I always have a concern when a movie comes out of a popular TV series, as I fear it will be a compilation of the series itself and nothing new from the show or potentially taking it in a different direction (as with the “Eden of the East” offerings). Now, there are a forest of problems with the “Attack on Titan” movies (yes, there are two of them; this is Part I). The first is, yup, this is merely a compilation film with about 21% new footage. This does help explain certain aspects better, but still comes off as too superficial, compared to the series, when we saw things unfold better. The second is that a lot of plot and motivation was jettisoned to make the film fit a time length and some of those parts that were cut out may have been necessary to the film to explain things better. Well, I only watch and review; what the hell do I know, right?
The third is that this might be a caliber of preparation for the live-action version of “Titan”, but what’s the reason for that? What can you do differently for live-action that you couldn’t do in anime? This seems more like corporate greed than anything else. The fourth problem is the most troublesome: who is it for? If I have seen the series (which I have), there is no reason to see a Cliff Notes® version of it in a movie, as a lot of the flavor is gone and that is what really sold the show. If I haven’t seen the series, then a lot of what the movie reveals will be taken from me if I choose to pursue the series in earnest after seeing the film.Continue reading
Can I work that ‘East’ tag any harder? This really isn’t a movie in the genuine sense; more like a special that was broken into two segments rather than to plunk us down for three hours to see the dénouement that is “Eden of the East: Paradise Lost”. I found this a rare offering, where the middle movie was better than the conclusion, as we threw in a needless complication to an already complicated plotline, and that was whether or not Takizawa IS the illegitimate son of the late Prime Minister of Japan.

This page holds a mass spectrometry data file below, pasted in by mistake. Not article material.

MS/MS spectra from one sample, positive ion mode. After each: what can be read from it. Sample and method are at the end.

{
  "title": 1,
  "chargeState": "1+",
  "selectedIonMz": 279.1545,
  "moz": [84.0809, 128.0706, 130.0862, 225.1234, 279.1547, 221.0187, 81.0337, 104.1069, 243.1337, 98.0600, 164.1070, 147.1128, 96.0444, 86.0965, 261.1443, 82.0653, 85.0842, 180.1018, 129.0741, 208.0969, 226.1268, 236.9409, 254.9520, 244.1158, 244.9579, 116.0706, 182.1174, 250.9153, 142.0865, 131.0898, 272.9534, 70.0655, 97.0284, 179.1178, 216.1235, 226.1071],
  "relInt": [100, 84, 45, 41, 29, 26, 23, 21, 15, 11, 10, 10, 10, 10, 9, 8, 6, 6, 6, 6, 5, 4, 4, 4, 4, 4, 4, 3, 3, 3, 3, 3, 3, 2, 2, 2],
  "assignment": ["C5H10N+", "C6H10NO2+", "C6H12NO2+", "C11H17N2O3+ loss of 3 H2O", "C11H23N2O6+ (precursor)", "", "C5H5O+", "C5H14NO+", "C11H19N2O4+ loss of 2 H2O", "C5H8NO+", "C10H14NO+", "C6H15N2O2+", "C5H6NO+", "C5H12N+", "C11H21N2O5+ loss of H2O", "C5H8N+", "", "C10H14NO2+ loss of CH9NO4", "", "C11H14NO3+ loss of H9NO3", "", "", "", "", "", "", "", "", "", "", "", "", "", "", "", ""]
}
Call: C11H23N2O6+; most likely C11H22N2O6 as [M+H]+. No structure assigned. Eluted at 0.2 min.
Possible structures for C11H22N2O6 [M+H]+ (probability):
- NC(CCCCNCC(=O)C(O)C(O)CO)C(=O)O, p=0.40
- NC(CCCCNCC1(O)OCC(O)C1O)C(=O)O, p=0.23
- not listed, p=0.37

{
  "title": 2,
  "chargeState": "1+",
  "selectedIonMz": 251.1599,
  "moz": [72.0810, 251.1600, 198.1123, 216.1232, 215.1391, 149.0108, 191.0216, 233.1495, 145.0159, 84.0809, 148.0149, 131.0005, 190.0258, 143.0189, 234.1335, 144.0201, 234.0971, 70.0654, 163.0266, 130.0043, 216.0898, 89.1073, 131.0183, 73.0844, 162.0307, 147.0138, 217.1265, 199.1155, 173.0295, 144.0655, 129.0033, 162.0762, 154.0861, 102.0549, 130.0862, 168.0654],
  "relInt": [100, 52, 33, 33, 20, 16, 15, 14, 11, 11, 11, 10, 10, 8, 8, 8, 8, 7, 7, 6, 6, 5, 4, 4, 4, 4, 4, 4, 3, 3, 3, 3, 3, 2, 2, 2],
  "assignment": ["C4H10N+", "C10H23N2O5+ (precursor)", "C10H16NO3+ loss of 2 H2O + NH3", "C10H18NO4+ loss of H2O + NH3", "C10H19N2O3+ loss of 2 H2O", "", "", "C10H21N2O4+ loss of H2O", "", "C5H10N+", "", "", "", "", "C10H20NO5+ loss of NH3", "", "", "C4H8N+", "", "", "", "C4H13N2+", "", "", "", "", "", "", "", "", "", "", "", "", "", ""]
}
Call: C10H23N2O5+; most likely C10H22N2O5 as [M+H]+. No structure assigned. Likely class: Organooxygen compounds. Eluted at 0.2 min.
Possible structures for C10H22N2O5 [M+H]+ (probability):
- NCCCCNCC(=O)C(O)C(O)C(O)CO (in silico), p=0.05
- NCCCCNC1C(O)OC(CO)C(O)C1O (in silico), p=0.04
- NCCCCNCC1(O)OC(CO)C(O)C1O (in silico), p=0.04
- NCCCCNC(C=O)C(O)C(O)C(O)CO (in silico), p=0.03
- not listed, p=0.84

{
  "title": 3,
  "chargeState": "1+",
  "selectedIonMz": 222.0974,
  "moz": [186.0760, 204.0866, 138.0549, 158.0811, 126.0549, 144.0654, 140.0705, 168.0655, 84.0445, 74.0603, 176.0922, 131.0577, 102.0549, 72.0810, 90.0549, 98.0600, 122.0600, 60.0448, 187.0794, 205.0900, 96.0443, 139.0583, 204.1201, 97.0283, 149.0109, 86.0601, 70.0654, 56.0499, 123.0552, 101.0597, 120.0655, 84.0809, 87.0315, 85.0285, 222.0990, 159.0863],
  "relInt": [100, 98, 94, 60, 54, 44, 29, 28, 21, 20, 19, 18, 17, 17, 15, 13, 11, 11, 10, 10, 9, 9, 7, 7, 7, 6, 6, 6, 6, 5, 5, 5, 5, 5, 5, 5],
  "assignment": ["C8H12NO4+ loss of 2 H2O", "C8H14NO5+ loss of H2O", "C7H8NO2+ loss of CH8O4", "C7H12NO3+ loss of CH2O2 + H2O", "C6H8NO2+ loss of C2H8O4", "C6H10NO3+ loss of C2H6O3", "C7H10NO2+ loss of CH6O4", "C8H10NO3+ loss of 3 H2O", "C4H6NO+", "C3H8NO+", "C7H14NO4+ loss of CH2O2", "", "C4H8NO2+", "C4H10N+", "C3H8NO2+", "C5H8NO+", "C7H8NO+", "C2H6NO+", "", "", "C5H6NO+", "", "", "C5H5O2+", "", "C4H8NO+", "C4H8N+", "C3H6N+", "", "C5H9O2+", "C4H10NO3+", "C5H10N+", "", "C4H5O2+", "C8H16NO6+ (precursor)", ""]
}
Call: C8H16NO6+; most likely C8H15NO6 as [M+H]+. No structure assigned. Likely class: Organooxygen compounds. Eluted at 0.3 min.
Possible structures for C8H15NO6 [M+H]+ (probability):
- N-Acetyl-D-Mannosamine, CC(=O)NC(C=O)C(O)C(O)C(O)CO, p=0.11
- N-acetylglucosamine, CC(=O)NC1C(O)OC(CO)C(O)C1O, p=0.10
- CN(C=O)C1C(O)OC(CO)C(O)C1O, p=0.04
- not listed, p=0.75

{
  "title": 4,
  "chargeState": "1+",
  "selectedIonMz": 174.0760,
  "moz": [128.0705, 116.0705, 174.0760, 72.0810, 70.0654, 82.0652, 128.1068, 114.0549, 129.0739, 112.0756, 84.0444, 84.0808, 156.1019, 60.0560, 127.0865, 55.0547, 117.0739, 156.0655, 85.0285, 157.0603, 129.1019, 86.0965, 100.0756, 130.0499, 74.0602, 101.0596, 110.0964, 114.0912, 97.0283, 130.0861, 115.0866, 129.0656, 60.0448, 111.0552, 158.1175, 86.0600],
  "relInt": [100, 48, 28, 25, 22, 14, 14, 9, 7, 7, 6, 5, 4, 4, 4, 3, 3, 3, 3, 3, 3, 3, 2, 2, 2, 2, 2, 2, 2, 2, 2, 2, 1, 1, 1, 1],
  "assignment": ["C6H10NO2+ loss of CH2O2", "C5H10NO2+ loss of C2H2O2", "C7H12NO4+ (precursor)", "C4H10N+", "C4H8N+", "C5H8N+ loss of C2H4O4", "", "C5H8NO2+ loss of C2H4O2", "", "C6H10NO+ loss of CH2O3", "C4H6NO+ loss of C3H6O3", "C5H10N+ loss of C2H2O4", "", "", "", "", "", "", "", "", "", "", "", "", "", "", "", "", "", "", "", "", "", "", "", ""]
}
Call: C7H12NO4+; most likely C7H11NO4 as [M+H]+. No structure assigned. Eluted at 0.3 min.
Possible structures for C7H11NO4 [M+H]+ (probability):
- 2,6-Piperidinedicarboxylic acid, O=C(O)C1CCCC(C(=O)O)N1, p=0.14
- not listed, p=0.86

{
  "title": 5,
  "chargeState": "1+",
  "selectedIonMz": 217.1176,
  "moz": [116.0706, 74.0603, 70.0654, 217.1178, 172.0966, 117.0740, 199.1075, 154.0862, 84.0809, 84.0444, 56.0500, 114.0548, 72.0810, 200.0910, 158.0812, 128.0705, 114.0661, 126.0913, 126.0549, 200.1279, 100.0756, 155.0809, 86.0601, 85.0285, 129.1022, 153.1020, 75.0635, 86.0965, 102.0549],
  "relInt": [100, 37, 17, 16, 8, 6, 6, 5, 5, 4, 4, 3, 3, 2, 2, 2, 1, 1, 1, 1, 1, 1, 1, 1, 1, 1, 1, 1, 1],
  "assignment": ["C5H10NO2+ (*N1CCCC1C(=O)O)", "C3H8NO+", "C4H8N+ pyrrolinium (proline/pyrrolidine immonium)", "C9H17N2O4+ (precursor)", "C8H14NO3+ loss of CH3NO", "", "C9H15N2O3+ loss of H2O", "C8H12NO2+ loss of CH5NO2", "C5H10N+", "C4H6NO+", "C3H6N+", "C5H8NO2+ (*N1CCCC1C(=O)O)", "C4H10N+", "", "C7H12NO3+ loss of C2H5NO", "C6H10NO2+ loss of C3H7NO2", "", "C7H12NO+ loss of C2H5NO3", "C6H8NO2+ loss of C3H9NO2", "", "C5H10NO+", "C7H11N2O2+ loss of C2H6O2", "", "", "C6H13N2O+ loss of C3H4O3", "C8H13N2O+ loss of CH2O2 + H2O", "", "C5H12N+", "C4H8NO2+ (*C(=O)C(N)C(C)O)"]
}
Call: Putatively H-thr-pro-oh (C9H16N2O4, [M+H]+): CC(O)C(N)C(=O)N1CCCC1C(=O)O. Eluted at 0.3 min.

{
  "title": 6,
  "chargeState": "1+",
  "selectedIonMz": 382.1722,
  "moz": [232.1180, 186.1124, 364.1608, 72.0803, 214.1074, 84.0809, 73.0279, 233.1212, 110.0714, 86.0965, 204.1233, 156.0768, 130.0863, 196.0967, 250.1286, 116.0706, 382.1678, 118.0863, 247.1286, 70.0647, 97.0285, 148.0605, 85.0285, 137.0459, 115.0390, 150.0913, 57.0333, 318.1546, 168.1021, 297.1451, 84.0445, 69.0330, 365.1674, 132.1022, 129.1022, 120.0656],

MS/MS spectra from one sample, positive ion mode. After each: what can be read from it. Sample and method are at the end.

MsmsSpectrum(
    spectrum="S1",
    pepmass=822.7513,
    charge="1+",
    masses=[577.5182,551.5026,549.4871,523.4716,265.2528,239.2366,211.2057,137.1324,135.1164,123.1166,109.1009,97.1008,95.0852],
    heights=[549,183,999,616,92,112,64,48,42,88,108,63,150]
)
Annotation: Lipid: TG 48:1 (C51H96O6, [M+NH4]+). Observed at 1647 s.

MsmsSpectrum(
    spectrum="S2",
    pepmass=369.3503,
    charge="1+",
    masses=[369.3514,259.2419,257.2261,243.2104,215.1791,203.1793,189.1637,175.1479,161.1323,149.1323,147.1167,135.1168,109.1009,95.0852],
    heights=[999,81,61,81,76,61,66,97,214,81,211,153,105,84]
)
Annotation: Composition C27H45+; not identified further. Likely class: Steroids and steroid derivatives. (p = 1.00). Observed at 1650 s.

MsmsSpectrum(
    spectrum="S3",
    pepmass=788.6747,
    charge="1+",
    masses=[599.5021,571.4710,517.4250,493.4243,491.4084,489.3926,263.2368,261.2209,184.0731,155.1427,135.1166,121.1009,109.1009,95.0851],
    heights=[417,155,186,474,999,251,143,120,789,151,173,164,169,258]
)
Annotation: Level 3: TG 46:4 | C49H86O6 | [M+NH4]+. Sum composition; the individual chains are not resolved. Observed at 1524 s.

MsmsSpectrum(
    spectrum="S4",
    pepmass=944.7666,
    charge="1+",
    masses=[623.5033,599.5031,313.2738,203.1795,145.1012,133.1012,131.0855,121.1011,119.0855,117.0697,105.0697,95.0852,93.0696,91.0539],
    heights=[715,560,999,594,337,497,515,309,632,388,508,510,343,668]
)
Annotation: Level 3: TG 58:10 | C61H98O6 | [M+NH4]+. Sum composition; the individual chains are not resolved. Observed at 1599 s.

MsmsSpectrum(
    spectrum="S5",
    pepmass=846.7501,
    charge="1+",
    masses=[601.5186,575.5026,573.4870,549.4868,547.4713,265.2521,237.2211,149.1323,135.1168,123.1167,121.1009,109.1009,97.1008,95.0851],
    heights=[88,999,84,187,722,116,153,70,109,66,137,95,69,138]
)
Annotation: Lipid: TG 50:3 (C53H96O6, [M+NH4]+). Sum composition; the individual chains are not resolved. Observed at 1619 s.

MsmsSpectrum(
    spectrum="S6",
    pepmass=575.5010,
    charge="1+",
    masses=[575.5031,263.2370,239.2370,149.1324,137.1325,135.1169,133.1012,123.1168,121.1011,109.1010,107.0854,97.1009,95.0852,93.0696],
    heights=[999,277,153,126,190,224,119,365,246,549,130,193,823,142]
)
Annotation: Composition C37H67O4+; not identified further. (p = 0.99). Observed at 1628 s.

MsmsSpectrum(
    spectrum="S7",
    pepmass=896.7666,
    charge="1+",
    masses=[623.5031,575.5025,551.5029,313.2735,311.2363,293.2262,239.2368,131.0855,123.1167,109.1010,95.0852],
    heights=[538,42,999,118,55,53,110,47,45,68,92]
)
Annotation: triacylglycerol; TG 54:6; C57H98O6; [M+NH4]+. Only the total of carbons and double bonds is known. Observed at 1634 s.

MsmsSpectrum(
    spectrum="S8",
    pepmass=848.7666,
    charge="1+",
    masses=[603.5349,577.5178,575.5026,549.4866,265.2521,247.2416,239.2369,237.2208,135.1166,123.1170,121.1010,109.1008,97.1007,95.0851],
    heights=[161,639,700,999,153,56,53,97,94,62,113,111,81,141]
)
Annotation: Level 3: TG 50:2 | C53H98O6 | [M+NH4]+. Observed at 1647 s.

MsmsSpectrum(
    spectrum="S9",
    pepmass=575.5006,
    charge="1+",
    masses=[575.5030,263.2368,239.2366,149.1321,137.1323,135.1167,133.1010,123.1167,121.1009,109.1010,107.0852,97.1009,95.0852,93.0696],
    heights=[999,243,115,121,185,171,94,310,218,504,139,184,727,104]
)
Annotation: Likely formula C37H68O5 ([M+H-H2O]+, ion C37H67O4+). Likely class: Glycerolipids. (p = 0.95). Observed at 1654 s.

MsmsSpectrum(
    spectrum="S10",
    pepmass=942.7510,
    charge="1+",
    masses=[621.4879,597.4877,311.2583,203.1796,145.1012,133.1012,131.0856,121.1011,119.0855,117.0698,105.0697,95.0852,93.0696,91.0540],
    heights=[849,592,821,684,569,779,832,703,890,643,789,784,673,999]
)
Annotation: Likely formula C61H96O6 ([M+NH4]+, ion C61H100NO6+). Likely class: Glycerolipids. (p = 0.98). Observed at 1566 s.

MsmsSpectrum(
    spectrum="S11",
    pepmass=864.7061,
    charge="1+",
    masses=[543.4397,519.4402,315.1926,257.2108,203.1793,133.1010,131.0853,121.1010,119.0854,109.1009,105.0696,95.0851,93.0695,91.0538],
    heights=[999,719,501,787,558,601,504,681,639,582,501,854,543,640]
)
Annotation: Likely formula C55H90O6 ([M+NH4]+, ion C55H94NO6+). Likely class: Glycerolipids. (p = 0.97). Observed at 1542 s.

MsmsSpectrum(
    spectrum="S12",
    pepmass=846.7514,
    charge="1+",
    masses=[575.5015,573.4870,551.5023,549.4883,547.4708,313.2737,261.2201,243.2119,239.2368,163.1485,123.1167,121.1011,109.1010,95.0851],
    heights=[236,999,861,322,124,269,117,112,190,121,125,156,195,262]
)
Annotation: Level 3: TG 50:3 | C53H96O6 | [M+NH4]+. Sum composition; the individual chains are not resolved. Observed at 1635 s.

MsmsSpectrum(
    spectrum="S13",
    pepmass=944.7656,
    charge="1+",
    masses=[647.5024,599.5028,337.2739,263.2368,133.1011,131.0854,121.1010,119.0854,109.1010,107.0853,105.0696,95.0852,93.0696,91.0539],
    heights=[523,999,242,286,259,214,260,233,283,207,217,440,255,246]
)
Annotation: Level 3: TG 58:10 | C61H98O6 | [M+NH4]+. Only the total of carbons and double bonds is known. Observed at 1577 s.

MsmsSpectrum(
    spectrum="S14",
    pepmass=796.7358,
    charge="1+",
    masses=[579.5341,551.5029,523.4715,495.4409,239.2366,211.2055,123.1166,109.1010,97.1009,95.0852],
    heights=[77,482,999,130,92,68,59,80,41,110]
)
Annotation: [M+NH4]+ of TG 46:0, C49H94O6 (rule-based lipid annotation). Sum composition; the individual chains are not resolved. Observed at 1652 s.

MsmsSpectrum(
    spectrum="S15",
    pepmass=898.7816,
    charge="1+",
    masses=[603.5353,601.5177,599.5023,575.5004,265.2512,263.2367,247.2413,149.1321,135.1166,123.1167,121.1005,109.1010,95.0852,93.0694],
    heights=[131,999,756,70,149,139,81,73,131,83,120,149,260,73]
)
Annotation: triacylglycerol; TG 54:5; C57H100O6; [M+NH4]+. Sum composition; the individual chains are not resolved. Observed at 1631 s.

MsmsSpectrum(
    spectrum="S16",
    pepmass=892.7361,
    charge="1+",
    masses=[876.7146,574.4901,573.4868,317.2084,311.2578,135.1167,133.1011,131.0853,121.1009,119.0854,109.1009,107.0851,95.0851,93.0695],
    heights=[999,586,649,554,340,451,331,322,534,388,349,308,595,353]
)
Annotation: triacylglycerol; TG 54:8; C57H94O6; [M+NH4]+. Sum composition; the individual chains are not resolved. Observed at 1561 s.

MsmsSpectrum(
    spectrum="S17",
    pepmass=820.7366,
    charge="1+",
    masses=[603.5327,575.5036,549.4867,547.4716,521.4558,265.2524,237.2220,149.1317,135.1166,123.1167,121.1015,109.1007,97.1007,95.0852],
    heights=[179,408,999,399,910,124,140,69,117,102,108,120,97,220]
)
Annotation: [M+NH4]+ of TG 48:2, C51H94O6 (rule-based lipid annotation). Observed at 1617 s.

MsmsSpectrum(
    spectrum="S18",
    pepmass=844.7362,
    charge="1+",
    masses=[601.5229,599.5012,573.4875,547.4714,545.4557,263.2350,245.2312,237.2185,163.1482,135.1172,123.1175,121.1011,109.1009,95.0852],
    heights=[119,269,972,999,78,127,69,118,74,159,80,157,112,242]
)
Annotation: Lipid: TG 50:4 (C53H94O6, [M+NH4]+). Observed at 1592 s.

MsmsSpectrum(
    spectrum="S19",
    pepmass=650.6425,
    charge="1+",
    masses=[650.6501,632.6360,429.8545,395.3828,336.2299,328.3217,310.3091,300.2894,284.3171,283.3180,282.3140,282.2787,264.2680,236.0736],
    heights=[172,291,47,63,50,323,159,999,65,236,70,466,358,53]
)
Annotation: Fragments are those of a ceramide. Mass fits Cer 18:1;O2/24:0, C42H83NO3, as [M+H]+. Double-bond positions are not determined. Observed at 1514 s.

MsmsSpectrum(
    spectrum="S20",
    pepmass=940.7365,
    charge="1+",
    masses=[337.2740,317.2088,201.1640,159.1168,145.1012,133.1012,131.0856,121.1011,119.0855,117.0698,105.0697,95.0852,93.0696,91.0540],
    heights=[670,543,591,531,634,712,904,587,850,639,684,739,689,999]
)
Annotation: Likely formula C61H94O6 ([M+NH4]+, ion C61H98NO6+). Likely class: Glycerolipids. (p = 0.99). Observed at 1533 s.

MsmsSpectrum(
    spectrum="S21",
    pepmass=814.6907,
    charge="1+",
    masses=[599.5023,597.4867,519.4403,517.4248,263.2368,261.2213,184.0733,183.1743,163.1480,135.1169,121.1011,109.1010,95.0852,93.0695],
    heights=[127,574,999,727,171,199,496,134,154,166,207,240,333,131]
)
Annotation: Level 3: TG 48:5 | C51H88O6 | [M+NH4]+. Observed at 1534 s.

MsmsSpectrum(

It does follow the hunt for his mother, who is found living in NYC, tied to that dog with the wings, as well as the final machinations to determine who will be the winner of this contest. This one is more about flashbacks, as we learn how Takizawa was ‘chosen’ to be in this game (along with the other players) and the mysterious man behind it all. Seriously, who can afford to give up or away 12 BILLION yen?!!? (with the exchange rate, about $838 million) for such a lark?Continue reading
OK, so when “Eden of the East: The King of Eden” came out, I was very nervous, as I felt it was going to be a recap movie, as we cobble together the salient parts from the TV series and present it as a ‘movie’. Nope, that is not the case. If anything, it goes on to tell more story and (eventually) conclude the tale. It has been about six months since the end of the series. Things in the world are ‘normal’ (whatever that really means). We find our heroine, Saki Morimi in the Big Apple, trying to chase down the Air King (whom we know as Akira Takizawa), but she runs into trouble right from the get-go.